Authors: Aaron Michael Yengo-Kahn, MD; Steve Monk, MD; Glenn Harris, BA; Jeffanie Wu, BS; Patrick Kelly, MD; Stephen Gannon, CCRP; Chevis Shannon; Christopher Bonfield, MD (Nashville, TN)
A child’s decision to participate in sport is multifactorial, including both child and parental influences. Inherently, children and their parents apply different weights to various factors in these decisions. Recent media attention surrounding sport-related concussion and chronic traumatic encephalopathy (CTE) may significantly affect parents. Using a national survey of parents, we examined the factors influencing parents’ choices to forbid their child’s participation in collision sports.
From November 2016 to May 2017 and July 2019, 609 parents were recruited, utilizing a national volunteer registry, to complete a 31-question survey regarding their attitude towards sport participation. Responses were recorded per child, resulting in 917 total responses. Individual sports were categorized into four groups (collision, contact, limited contact, and extreme), based on prior studies. Parent and child demographics, influences on decisions to allow or disallow participation and concussion history were obtained. Variables achieving significance (p<0.05 on univariate analysis) were combined in a multivariate logistic regression.
Most parents (98%) allow their child to participate in at least one play sport, however 50% forbid participation in collision sports. Forbidders more often identified safety concerns (47.9% vs 31%,p<0.0001) as the biggest influence compared to those who allowed collision sport participation. Parents who disallow collision sports are more often non-hispanic (OR=2.1, p=0.035, 95%CI 1.05-4.12) and influenced by personal experience (OR=1.45, p=0.047, 95%CI 1.06-2.08) and the media (OR=1.65, p=0.048, 95%CI 1.01-2.71). Older children were less likely forbade from collision sports (OR=0.96, p=0.01, 95%CI 0.94-0.99). A child or parent history of concussion appears to be a non-factor.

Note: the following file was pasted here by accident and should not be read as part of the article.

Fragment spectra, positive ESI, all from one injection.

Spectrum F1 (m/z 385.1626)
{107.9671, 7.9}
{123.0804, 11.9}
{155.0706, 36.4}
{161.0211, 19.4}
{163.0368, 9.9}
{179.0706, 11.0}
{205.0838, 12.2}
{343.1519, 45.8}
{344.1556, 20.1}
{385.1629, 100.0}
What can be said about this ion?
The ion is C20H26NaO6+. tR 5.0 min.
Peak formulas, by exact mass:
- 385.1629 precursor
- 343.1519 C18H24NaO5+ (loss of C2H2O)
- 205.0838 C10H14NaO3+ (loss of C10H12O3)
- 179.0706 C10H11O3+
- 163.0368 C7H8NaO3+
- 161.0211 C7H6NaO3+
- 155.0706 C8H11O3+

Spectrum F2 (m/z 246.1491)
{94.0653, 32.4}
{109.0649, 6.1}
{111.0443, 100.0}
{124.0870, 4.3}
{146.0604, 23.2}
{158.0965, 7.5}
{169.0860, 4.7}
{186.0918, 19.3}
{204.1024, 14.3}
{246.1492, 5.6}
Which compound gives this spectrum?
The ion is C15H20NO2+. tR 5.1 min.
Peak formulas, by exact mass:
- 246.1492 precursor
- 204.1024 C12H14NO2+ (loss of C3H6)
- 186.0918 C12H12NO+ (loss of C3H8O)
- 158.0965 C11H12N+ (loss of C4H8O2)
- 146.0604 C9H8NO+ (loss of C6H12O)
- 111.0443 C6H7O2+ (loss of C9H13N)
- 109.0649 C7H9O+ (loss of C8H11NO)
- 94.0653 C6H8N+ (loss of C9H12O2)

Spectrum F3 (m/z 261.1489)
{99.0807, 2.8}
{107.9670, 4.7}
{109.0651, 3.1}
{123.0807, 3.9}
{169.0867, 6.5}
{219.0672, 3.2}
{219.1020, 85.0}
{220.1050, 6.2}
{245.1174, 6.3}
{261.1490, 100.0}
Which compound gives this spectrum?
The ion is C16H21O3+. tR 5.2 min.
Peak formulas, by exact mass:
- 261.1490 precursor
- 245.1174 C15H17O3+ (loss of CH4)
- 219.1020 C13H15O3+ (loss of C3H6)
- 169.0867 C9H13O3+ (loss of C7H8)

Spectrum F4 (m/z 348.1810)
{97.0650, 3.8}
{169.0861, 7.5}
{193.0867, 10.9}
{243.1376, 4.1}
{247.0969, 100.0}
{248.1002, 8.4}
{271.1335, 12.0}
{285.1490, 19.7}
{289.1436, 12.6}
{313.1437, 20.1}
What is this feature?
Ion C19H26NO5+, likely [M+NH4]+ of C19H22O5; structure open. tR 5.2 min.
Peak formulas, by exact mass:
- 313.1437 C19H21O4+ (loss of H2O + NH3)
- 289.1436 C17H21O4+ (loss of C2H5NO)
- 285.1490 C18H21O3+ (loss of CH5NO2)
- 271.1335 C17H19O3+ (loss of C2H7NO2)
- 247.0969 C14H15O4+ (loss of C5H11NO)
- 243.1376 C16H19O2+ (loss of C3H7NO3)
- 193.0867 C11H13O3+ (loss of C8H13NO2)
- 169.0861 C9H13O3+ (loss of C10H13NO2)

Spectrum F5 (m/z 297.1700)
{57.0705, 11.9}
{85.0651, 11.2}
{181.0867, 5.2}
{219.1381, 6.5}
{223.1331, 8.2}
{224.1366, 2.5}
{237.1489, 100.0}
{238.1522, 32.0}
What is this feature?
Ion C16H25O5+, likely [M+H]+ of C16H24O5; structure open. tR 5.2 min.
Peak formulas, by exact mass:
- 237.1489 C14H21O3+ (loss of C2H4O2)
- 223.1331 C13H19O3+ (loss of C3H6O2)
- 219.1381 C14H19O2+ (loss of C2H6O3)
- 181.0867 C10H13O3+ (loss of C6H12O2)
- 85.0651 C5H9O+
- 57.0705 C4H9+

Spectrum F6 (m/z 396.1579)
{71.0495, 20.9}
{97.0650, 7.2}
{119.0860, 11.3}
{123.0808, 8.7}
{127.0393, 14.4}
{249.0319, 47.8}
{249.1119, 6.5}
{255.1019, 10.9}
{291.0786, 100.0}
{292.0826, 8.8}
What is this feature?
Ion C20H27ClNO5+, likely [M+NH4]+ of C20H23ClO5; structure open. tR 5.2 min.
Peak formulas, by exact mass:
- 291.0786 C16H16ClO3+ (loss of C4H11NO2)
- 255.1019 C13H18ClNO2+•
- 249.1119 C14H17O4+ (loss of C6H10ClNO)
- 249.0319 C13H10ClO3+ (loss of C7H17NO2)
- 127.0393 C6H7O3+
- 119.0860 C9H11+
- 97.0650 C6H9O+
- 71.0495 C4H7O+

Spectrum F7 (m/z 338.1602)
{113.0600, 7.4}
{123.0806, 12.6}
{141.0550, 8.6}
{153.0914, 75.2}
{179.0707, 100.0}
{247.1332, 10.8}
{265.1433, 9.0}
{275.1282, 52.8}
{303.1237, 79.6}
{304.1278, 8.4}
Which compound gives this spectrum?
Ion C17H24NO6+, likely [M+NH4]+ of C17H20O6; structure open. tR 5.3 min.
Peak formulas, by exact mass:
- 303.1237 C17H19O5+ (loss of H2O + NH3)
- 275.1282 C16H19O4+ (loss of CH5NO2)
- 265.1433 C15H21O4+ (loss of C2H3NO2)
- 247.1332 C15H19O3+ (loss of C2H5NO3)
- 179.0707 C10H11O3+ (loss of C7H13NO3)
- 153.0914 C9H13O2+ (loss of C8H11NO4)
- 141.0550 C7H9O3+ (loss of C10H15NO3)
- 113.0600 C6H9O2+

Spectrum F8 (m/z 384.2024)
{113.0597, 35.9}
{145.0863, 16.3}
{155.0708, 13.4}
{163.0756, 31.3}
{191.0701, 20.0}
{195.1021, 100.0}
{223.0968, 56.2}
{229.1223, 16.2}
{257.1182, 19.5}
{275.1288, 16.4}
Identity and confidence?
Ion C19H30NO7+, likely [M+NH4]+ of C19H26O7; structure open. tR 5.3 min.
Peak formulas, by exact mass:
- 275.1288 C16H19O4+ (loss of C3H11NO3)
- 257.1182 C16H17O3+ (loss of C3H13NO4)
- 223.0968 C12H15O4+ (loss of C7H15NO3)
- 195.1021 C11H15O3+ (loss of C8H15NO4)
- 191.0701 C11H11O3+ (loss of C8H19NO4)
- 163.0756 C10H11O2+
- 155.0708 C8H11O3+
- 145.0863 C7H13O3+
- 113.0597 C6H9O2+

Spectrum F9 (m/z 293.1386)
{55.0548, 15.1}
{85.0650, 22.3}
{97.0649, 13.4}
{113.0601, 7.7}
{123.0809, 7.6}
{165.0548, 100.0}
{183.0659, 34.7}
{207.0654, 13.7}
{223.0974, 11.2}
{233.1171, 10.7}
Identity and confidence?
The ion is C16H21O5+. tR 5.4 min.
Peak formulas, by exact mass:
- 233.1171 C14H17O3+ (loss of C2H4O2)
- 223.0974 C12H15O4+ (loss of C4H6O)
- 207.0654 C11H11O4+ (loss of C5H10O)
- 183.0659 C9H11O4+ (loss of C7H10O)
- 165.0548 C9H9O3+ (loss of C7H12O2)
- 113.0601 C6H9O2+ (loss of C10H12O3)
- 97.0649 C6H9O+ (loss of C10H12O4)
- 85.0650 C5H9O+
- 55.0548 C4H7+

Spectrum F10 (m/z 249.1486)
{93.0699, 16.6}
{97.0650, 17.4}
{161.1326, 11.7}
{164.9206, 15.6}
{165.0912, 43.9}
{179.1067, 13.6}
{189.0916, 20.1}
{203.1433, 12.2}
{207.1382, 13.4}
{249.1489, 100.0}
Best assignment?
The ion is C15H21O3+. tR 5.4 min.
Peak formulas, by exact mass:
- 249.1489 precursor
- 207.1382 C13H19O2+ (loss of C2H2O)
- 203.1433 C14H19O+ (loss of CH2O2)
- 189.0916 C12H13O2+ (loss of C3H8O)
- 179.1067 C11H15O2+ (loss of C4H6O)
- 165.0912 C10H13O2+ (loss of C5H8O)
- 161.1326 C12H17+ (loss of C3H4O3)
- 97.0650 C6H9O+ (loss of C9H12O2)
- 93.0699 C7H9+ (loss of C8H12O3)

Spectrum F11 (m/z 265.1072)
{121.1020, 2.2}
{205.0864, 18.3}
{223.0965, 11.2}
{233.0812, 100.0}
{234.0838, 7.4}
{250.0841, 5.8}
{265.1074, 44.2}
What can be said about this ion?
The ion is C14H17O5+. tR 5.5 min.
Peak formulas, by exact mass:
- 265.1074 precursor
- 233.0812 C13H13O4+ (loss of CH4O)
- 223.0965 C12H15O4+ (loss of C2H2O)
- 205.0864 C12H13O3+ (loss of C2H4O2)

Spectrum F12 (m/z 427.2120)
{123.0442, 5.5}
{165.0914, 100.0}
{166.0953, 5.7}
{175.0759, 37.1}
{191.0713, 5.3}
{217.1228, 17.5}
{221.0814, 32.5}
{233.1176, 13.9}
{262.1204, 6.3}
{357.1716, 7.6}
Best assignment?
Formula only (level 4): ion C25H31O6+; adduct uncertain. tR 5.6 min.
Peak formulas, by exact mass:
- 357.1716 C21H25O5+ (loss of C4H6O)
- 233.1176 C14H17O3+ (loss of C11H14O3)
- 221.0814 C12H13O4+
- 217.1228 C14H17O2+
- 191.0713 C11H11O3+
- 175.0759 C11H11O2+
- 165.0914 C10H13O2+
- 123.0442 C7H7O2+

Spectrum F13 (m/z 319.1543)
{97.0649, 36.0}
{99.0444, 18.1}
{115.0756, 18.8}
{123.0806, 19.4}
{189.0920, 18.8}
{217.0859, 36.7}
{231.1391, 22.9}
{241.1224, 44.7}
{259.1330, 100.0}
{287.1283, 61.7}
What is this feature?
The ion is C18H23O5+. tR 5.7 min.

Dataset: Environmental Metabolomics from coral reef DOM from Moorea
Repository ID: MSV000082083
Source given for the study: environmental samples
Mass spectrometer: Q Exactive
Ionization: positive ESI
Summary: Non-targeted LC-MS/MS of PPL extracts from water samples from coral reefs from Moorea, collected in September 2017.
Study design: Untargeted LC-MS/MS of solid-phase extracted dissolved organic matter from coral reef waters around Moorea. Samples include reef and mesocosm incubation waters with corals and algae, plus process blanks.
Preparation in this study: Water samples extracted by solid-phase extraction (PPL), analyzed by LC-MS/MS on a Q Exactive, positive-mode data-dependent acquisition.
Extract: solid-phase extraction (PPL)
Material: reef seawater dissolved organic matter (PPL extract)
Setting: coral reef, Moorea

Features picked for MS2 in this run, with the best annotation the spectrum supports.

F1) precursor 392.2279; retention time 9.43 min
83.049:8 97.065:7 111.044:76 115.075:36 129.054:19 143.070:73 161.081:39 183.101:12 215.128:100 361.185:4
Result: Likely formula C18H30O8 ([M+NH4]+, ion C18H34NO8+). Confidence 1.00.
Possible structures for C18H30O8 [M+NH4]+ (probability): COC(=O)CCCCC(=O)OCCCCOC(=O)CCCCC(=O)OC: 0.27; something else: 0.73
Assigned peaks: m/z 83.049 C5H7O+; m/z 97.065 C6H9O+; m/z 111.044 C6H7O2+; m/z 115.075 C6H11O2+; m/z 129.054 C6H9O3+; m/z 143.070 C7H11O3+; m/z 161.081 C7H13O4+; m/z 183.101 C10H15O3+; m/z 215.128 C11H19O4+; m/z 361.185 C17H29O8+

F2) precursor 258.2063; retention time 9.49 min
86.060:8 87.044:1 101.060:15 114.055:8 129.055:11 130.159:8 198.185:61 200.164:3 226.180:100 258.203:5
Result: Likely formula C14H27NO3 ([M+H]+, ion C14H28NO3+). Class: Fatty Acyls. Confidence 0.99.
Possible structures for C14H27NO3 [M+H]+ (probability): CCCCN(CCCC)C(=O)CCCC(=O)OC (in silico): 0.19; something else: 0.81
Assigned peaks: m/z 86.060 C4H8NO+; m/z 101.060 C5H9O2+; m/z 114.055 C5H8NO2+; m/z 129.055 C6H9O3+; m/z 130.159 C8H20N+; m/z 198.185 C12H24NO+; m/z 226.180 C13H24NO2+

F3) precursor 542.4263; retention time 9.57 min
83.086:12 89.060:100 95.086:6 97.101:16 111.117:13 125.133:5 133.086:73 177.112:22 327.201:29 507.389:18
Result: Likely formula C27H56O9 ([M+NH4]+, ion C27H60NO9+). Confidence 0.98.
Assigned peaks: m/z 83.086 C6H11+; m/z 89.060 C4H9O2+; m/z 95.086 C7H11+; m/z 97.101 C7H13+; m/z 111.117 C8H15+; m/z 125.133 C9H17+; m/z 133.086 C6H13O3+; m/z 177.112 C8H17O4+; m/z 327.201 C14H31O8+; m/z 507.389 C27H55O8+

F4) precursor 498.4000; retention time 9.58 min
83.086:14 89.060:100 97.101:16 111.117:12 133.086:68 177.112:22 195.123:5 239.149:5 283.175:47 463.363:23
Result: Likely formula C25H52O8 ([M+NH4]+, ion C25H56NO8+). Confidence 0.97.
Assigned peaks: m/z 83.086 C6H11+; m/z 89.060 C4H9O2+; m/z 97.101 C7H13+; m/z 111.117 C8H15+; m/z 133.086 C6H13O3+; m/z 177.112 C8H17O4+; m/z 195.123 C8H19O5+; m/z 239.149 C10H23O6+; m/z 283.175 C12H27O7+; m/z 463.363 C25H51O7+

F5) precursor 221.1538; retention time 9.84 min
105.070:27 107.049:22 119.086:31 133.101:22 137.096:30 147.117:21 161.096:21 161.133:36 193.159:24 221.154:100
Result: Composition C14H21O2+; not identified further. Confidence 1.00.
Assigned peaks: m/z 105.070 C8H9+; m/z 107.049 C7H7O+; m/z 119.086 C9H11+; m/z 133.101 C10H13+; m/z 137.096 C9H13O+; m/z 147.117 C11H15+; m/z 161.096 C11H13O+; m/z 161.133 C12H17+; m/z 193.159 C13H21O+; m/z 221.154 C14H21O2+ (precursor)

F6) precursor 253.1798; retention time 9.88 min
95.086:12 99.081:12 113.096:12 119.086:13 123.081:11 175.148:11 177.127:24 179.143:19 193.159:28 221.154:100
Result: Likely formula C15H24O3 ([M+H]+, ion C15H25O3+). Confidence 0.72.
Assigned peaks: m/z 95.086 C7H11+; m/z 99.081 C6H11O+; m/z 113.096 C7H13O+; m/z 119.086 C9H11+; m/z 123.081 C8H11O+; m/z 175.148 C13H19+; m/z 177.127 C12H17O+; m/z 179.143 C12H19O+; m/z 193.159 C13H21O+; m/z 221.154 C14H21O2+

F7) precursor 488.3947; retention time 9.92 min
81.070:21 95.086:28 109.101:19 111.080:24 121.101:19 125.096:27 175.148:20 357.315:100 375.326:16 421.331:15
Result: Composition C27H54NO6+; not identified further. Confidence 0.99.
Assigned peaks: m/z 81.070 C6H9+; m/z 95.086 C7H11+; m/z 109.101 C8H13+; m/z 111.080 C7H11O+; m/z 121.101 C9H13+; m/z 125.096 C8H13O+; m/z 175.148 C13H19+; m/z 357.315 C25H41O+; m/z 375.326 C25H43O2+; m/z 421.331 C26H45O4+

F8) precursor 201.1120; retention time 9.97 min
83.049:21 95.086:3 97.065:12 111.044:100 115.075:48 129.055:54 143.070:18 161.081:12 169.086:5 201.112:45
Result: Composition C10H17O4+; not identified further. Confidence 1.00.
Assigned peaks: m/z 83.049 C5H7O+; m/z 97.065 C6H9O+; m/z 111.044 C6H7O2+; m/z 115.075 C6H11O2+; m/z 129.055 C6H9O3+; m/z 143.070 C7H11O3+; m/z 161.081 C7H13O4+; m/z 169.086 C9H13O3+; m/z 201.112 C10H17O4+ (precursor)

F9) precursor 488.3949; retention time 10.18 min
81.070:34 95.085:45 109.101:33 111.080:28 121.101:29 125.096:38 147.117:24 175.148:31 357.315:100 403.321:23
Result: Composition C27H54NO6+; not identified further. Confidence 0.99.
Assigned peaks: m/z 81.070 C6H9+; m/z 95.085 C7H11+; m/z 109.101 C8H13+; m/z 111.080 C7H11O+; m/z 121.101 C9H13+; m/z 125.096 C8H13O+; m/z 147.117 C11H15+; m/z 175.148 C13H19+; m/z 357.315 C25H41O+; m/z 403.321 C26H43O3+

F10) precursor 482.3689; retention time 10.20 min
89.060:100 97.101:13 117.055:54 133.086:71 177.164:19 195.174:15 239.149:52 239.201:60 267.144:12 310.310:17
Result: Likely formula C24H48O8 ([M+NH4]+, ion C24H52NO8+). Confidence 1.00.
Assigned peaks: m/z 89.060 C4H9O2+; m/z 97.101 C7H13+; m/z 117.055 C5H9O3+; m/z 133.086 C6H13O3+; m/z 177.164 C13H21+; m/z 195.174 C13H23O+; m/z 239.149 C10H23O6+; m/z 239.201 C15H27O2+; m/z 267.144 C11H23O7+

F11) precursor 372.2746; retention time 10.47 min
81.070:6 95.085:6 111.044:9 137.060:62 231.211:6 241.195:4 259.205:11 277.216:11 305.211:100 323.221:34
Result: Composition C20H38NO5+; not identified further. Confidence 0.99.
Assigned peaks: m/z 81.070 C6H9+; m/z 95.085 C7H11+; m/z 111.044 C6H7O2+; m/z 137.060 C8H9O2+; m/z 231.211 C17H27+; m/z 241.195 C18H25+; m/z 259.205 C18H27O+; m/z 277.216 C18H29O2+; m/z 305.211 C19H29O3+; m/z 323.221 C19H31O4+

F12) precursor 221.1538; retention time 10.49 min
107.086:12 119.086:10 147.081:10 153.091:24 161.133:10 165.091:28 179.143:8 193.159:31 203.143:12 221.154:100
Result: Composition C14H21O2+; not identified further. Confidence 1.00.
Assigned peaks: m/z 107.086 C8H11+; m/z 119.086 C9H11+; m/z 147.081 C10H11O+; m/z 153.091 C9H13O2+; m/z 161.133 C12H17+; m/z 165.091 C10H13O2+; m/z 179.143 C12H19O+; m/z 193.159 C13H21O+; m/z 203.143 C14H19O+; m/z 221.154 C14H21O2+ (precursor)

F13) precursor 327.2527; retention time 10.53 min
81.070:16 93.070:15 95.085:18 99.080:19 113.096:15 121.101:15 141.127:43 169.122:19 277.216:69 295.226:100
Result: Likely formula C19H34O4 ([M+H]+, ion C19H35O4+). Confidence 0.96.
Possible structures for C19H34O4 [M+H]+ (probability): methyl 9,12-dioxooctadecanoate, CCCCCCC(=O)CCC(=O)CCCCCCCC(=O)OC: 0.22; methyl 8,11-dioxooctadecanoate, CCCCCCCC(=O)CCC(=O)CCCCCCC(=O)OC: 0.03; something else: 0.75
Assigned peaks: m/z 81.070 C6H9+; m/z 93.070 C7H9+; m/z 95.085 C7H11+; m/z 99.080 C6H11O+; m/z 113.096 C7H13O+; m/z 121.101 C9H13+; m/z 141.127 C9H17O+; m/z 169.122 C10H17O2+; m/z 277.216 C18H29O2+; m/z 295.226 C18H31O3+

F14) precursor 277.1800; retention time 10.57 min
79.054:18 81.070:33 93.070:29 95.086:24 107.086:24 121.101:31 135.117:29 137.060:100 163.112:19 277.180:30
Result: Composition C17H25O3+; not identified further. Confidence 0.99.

The decision to allow a child to participate in collision sports is complex. The factors most commonly cited in disallowing collision sport participation are personal experience, and the media. It is important to recognize the increased influence of these factors and adapt our counseling of patients accordingly.